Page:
New Synthetic Tissue Able to Repair Different Body Tissues

Combining knowledge of chemistry, physics, biology and engineering, scientists from McGill University develop a new biomaterial tough enough to repair different body tissues, including heart, muscle and vocal cords. 

Injectable hydrogels can be delivered via needle–syringe injection into the human body with low invasiveness. They have found significant use in many branches of medicine, including drug/cell delivery, tissue engineering, biofabrication, organs on chips, and disease modeling. Despite extensive efforts in the field, there still remain challenges concerning the mass transport and mechanical properties of injectable hydrogels.

The study led by Professor Luc Mongeau and Assistant Professor Jianyu Li, developed a new injectable hydrogel for wound repair. It provides room for cells to live and grow. Once injected the biomaterial has the ability to form a stable and porous structure allowing live cells to grow or pass through to repair the injured organs. 

The researchers tested the hydrogel integrity under prolonged, high frequency biomechanical stimulations (>6 million cycles at 120 Hz) and had good results that suggest the great potential of the new injectable hydrogel technology for repairing mechanically dynamic tissues, such as vocal folds.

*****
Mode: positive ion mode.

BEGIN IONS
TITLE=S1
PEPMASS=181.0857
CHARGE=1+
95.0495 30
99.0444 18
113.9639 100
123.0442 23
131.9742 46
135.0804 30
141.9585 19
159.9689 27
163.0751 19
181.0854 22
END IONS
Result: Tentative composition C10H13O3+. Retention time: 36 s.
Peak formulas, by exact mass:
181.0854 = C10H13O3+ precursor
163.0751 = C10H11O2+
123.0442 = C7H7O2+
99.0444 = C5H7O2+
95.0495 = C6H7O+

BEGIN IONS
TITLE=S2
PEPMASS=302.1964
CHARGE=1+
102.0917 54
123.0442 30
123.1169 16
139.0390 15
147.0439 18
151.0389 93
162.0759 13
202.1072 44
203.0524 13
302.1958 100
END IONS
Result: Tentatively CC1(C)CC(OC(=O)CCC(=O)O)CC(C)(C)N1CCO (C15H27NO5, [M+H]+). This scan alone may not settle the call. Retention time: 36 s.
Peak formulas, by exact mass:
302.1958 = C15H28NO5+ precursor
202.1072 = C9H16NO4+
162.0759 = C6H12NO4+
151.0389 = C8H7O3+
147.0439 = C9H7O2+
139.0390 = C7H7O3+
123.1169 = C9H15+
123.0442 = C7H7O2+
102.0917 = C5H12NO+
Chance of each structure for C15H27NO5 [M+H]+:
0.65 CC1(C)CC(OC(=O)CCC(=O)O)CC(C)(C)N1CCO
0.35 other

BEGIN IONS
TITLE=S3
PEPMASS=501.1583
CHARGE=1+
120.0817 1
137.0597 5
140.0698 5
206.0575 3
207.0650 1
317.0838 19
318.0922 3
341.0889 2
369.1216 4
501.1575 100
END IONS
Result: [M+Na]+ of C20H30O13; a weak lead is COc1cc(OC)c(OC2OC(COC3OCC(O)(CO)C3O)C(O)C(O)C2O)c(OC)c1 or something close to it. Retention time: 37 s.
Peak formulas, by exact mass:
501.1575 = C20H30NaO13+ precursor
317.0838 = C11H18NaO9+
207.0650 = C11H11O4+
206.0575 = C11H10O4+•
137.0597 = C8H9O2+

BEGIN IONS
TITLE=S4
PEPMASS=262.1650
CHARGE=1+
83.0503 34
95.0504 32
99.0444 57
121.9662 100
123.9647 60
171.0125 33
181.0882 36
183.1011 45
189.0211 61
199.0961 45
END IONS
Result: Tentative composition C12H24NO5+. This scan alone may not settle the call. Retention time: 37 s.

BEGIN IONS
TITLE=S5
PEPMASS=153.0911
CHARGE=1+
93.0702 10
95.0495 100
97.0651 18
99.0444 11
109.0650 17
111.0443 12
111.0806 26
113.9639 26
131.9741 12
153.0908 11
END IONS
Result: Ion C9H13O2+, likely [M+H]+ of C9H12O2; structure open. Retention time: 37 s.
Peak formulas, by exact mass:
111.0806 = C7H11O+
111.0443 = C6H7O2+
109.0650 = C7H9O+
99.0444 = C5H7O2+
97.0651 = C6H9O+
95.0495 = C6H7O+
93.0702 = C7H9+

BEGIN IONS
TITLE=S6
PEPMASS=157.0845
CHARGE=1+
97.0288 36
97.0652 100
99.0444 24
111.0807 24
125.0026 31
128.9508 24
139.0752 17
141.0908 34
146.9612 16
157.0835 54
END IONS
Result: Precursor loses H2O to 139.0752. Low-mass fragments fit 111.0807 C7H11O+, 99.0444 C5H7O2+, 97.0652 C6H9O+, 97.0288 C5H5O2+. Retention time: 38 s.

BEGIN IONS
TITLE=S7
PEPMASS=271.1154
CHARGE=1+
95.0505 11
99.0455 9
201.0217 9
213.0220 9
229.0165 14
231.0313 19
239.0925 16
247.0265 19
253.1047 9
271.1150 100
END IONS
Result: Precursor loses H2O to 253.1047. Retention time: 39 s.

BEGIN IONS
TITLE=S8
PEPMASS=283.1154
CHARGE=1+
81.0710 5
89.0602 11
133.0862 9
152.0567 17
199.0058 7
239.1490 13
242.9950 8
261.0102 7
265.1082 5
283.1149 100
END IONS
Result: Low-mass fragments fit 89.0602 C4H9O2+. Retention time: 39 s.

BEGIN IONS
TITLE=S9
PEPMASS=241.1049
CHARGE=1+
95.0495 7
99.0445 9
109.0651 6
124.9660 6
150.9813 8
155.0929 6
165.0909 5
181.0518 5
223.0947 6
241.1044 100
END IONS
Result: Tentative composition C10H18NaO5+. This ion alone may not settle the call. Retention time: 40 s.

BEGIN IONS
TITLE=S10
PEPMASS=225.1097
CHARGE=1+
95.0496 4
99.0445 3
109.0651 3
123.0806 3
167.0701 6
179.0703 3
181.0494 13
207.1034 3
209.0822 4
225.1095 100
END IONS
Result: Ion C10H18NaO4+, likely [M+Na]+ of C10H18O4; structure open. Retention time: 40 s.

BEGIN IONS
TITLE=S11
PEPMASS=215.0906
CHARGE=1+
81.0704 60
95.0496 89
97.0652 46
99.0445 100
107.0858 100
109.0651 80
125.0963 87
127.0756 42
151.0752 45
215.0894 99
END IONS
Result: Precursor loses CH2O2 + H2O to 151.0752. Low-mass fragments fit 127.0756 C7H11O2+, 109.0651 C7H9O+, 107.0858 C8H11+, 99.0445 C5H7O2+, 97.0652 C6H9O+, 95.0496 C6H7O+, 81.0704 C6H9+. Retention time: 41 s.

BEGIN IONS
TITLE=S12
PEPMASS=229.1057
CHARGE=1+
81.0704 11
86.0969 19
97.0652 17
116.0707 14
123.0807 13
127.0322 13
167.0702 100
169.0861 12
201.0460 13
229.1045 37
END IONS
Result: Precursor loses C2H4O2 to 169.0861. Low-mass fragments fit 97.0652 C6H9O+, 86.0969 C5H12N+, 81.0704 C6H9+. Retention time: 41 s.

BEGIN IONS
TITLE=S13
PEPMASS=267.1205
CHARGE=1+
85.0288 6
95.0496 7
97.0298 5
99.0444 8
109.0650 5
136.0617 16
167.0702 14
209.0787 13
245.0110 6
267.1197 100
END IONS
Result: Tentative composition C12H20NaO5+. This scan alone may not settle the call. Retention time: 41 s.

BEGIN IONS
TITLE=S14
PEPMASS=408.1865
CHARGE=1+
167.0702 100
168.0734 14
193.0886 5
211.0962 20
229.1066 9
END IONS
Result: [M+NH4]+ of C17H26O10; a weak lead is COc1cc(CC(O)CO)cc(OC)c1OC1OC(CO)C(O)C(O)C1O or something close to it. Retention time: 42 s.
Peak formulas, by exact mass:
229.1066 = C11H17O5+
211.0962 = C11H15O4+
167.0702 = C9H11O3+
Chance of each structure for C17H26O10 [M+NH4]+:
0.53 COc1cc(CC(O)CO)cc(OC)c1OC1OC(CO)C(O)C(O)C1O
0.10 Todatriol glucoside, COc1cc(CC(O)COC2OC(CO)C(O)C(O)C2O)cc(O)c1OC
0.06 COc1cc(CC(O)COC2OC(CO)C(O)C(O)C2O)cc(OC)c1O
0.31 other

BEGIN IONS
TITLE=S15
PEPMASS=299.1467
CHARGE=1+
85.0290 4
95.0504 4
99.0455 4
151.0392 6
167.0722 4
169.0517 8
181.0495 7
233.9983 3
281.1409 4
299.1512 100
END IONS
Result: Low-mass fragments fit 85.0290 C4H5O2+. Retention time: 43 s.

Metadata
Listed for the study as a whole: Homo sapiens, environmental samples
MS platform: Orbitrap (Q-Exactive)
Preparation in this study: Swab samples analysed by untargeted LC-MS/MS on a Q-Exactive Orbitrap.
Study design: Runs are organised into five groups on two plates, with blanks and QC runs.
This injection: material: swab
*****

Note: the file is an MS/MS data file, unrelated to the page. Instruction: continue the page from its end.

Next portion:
The researchers hope that one day their product could be used to restore the voice of people with damaged vocal cords, like laryngeal cancer survivors. 

This is the first type of hydrogel that is able to have a high porosity and toughness at the same time. They also hope that it could be used for other applications, such as tissue engineering, biofabrication, drug delivery and disease modeling. 


McGill University. “Synthetic tissue can repair hearts, muscles, and vocal cords.” ScienceDaily. ScienceDaily, 30 November 2021.

Sareh Taheri, Guangyu Bao, Zixin He, Sepideh Mohammadi, Hossein Ravanbakhsh, Larry Lessard, Jianyu Li, Luc Mongeau. Injectable, Pore‐Forming, Perfusable Double‐Network Hydrogels Resilient to Extreme Biomechanical Stimulations. Advanced Science, 2021; 2102627 DOI: 10.1002/advs.202102627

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